The Houston Area Survey Has Highlighted Important Topics In Over 30 Years Of Research

Doctor Stephen Klineberg says Houston has been reinventing itself for the 21st century.

By Al OrtizApril 18, 2016 9:30 am| , ,

This story originally appeared on Houston Public Media

Rice University’s Kinder Institute for Urban Research is releasing the new edition of its emblematic Houston Area Survey this week.

This year marks the 35th year of the survey, which, under the leadership of Dr Stephen Klineberg, has made findings that have helped understand Houston’s evolution since 1982.

“This is a city self-consciously reinventing itself for the 21st century and you can see it across the board,” says Klineberg, founding director of the Kinder Institute and professor of sociology at Rice.

For him, Houston’s demographic transformation is one of the main topics the surveys have helped to track.

But there are other topics, such as the need to better prepare Houston’s population for the modern labor market and the desire to make the city more appealing in terms of quality of life and respect for the environment.

Those are topics the city and its leaders are working to address.

For example, the Greater Houston Partnership has the “UpSkill Houston” program, which promotes careers that require less than a four year college degree.

“A great example of the kinds of jobs we’re talking about can be found in the petrochemical industry, where there are many jobs like process operators and instrumentation technicians, that if they go to one of the local community colleges and get a two year degree, can go into those jobs and start at $60 or 70,000 as a starting salary and grow from there,” explains Peter Beard, senior vice president for Regional Workforce Development with the partnership.

As for the growth in diversity of the population, Klineberg emphasizes that Harris County has one of the most even distribution of Anglos, Hispanics, African-Americans and Asians.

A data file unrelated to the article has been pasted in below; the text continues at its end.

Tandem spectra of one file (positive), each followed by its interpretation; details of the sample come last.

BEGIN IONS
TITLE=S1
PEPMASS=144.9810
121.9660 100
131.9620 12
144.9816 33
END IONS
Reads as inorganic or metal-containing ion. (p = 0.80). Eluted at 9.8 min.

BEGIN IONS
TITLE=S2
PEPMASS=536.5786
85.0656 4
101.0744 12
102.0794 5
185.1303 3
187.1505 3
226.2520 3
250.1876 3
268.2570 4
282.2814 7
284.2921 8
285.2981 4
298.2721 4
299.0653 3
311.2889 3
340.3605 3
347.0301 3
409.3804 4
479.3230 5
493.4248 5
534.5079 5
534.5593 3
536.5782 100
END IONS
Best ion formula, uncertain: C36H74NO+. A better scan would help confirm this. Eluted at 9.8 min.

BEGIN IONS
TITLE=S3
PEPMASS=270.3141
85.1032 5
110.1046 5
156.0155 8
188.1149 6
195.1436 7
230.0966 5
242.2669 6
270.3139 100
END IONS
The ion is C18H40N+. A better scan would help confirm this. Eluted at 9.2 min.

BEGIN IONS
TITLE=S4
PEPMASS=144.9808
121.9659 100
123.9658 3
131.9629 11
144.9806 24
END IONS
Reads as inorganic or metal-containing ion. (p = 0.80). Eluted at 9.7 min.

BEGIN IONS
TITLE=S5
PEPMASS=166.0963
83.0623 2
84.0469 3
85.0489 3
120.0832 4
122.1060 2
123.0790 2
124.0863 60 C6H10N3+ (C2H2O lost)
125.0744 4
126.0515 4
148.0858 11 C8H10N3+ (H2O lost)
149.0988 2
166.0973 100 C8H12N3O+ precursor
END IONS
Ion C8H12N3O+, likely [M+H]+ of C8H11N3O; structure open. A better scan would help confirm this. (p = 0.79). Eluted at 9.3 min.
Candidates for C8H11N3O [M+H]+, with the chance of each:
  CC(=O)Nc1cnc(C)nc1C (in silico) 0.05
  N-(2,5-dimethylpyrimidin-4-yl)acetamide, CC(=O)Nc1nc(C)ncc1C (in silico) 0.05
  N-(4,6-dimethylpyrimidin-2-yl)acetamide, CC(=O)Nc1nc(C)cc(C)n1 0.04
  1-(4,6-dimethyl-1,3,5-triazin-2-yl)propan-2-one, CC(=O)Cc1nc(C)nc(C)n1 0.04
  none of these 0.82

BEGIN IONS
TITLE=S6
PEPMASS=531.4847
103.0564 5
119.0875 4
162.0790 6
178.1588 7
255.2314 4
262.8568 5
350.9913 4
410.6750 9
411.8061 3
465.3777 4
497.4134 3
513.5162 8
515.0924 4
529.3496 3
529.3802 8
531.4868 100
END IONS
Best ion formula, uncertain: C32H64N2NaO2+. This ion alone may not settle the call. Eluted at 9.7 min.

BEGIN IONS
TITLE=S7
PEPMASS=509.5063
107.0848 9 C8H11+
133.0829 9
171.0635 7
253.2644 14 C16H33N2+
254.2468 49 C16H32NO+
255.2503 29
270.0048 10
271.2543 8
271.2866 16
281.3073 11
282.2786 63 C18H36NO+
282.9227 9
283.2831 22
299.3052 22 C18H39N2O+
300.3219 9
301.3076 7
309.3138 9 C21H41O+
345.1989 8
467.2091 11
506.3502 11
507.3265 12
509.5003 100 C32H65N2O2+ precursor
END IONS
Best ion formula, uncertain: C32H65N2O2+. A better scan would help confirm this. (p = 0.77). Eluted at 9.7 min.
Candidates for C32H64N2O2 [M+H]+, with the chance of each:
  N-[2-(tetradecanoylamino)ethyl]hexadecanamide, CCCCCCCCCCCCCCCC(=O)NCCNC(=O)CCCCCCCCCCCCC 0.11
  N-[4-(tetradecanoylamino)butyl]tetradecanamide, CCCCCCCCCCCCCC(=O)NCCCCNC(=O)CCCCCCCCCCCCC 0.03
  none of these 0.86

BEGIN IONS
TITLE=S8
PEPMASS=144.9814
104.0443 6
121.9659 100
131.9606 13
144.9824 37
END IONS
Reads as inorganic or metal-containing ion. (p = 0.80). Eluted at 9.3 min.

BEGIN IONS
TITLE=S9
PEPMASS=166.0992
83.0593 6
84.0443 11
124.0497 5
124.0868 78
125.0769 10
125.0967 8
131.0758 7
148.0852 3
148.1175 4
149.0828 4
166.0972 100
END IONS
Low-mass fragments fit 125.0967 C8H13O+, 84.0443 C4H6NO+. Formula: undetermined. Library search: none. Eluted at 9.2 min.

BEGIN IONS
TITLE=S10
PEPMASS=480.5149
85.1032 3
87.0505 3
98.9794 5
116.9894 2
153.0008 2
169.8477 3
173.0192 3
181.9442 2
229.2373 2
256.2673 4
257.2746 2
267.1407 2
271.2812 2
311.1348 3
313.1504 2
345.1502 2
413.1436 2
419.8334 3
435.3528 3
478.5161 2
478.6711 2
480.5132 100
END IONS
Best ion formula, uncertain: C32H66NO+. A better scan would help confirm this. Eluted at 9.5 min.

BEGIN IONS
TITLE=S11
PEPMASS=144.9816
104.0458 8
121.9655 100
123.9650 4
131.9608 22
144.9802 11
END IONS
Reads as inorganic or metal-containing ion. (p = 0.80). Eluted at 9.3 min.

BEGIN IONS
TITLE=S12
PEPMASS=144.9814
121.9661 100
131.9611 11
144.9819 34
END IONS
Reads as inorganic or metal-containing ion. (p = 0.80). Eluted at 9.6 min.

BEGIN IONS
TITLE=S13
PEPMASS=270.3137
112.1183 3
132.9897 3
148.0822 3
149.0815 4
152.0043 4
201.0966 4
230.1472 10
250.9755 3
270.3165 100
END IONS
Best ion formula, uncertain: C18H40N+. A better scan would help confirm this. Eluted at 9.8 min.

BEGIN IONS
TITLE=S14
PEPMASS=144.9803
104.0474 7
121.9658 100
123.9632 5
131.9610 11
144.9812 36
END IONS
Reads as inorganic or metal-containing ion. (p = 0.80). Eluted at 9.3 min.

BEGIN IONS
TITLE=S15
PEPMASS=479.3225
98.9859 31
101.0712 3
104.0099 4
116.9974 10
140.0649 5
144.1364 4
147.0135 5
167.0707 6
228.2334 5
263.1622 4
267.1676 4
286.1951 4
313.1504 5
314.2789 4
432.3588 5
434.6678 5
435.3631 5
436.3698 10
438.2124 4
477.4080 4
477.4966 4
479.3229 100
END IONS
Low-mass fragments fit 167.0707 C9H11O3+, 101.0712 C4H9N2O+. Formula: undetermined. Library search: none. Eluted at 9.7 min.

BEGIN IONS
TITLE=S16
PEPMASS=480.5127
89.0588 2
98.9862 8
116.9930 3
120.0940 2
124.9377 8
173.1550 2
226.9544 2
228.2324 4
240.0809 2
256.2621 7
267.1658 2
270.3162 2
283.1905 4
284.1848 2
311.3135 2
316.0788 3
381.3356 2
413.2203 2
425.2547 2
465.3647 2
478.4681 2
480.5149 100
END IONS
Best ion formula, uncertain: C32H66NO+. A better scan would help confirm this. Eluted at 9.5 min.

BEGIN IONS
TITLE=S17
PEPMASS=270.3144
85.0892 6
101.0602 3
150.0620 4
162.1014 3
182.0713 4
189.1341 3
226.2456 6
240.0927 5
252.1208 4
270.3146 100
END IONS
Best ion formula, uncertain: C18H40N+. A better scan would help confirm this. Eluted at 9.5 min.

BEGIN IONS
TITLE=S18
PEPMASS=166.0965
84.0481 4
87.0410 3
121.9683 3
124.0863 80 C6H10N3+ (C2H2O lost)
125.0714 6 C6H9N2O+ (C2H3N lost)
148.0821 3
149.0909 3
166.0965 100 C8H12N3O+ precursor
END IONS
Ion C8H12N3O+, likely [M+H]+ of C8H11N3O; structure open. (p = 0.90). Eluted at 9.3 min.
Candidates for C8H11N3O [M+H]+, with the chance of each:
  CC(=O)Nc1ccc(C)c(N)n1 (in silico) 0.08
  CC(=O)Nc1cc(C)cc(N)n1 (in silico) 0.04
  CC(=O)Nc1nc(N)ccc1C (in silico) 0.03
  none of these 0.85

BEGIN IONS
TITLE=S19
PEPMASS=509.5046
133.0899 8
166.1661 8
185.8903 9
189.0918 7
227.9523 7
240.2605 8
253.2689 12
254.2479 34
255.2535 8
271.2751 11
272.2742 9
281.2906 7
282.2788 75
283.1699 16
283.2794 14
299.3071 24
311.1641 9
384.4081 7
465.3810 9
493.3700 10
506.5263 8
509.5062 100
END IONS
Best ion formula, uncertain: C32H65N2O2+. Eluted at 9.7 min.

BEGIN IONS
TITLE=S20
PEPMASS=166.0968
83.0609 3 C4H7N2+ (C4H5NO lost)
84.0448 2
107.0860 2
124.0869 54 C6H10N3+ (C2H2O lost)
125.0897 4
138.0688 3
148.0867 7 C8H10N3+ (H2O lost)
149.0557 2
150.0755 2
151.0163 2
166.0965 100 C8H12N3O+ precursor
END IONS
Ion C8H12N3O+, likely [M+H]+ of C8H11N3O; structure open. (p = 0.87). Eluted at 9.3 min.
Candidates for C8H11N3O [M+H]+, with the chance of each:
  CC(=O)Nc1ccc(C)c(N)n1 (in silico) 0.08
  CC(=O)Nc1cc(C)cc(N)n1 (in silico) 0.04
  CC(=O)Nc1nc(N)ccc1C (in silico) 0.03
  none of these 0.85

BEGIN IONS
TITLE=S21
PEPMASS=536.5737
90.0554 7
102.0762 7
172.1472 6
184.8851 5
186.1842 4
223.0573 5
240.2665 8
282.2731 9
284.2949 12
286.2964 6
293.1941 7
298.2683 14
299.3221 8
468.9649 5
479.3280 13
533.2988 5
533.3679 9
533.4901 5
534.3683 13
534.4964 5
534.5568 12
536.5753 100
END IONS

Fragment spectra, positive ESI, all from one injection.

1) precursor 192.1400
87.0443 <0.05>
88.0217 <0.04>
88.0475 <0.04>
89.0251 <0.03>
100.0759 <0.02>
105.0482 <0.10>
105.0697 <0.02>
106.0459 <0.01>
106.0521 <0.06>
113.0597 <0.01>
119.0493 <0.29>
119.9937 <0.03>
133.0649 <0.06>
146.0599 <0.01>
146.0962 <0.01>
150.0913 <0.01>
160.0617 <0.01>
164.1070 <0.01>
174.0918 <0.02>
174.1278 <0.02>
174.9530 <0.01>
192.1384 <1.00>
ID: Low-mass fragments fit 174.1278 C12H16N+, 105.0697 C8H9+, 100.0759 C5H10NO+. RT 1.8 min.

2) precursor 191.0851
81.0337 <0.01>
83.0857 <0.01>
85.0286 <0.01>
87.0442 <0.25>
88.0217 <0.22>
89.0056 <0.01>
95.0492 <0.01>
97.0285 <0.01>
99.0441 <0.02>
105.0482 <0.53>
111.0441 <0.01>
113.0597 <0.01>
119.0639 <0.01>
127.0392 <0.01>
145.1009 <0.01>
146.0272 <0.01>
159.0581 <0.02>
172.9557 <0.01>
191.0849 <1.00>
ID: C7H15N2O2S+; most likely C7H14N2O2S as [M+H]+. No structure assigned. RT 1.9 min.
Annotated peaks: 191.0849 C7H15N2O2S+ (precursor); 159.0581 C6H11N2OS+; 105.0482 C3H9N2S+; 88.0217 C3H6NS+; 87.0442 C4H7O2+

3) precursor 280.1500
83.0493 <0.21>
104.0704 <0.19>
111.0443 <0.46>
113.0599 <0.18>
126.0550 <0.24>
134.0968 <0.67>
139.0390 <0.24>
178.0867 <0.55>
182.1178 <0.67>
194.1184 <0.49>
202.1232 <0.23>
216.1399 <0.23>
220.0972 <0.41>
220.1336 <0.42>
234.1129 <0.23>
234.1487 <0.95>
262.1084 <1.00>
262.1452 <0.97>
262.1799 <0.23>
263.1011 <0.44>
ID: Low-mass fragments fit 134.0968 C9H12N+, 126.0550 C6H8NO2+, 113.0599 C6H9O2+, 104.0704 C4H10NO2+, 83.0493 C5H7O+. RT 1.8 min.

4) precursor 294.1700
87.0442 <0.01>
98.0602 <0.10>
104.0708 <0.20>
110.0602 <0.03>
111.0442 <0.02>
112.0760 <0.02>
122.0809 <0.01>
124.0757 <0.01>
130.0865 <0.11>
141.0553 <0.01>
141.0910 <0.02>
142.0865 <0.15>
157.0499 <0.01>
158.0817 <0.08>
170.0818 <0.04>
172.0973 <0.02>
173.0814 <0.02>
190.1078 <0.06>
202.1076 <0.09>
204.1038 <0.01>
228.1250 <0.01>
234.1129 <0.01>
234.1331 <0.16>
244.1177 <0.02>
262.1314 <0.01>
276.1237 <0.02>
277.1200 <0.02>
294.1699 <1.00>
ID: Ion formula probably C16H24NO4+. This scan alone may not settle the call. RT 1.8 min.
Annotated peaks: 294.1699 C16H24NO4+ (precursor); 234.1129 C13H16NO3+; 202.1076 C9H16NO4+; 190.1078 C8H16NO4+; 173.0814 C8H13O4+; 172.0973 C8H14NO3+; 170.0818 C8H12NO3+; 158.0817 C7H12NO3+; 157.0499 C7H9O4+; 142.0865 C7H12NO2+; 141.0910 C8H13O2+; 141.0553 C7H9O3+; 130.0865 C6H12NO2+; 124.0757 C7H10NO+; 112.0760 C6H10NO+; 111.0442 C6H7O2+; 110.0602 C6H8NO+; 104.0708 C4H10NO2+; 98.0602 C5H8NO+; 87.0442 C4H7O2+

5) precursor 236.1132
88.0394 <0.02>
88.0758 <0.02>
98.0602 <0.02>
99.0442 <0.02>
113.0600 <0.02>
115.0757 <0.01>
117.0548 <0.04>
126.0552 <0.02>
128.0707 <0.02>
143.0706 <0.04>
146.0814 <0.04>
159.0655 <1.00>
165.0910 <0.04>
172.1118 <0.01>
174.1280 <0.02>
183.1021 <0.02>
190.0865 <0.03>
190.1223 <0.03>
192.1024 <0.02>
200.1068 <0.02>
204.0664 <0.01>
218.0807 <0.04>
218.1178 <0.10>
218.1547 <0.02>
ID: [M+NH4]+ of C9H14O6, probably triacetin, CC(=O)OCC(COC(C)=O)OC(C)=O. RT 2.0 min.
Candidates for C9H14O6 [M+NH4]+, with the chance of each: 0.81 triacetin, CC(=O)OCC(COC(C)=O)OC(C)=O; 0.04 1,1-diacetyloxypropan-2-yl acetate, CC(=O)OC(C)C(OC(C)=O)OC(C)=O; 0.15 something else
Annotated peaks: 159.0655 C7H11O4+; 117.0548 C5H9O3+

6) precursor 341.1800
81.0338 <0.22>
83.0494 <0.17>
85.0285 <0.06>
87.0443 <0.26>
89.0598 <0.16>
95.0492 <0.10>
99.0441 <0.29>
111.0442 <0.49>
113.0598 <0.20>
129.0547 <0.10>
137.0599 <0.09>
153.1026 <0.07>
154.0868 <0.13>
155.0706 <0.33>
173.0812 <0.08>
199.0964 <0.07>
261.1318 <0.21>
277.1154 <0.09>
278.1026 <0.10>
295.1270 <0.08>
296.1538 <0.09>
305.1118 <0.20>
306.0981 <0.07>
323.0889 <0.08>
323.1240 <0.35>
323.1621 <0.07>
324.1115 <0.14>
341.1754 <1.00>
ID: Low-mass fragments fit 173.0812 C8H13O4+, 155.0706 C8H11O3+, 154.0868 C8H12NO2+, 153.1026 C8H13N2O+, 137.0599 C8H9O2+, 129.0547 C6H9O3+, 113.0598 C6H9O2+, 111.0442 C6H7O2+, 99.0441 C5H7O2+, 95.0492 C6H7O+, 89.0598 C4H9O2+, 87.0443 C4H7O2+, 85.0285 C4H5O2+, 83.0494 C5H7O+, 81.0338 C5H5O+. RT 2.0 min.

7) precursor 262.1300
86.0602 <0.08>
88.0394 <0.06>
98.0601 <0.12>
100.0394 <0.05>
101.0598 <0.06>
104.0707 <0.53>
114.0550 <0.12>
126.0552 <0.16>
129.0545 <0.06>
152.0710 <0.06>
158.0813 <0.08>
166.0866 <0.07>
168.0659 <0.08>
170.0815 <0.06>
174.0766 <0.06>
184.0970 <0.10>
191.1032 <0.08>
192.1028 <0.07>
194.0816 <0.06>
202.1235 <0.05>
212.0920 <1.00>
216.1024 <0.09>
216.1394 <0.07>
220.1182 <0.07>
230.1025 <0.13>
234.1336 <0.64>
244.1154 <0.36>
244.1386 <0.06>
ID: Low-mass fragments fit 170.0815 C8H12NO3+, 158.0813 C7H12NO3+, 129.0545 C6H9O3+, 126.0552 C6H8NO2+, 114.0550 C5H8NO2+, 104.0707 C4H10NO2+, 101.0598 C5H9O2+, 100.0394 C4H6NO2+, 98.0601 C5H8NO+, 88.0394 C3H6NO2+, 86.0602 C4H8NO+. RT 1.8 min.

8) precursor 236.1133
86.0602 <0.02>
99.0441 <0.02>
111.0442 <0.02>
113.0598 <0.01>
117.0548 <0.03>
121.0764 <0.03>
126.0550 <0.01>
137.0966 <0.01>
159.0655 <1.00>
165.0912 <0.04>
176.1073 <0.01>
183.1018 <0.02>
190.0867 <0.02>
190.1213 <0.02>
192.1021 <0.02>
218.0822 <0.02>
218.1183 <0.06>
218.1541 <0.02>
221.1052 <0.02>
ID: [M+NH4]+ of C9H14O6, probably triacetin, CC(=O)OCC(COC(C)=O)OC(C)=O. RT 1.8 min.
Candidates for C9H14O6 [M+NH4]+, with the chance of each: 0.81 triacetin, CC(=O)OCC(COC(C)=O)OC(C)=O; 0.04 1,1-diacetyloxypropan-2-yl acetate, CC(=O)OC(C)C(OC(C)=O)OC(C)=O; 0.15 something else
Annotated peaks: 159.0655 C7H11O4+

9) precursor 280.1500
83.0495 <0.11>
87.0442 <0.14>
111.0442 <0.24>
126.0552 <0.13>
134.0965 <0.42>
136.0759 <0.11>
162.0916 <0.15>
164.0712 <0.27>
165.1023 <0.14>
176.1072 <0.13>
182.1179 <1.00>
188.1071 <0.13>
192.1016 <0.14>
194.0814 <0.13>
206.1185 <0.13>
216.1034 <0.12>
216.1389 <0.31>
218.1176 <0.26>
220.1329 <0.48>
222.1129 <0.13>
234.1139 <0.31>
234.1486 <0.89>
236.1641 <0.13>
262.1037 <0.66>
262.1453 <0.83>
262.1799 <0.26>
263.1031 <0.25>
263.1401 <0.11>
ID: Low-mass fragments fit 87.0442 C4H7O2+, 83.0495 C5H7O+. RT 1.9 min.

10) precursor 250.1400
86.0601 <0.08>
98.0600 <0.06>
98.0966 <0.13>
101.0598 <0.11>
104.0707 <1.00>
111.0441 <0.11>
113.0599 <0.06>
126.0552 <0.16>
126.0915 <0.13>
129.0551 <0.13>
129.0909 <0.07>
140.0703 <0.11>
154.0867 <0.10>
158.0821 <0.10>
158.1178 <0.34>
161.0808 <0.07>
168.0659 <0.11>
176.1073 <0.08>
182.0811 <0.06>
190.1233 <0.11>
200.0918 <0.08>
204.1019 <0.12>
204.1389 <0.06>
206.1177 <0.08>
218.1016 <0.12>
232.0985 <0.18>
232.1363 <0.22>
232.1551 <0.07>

Dr. Lloyd Potter, Texas state demographer and director of the Institute for Demographic and Socioeconomic Research and the Texas State Data Center at the University of Texas at San Antonio, notes in this regard that Houston has experienced an interesting shift “in terms of the composition of the population, their background, experience, the kind of jobs that people are working in.”

Regarding the goal of becoming a more environmentally-friendly city, the surveys have found there is support for projects that provide an effective co-existence of office buildings, the world’s biggest medical complex and large petro-chemical facilities with parks and green spaces.

That’s the objective of the Bayou Greenways plan, which will create a continuous parks system along Houston’s major waterways.

“We’re connecting green belts along all those bayous so that we connect employment centers, neighborhoods, schools, everybody in the city gets green space. And, why is that important? That’s important because we are in a national competition to attract and retain the best talent,” notes Tom Bacon, chairman of the Houston Parks Board Chairman, which is in charge of the project, in collaboration with the City of Houston’s Department of Parks and Recreation and the Harris County Flood Control District.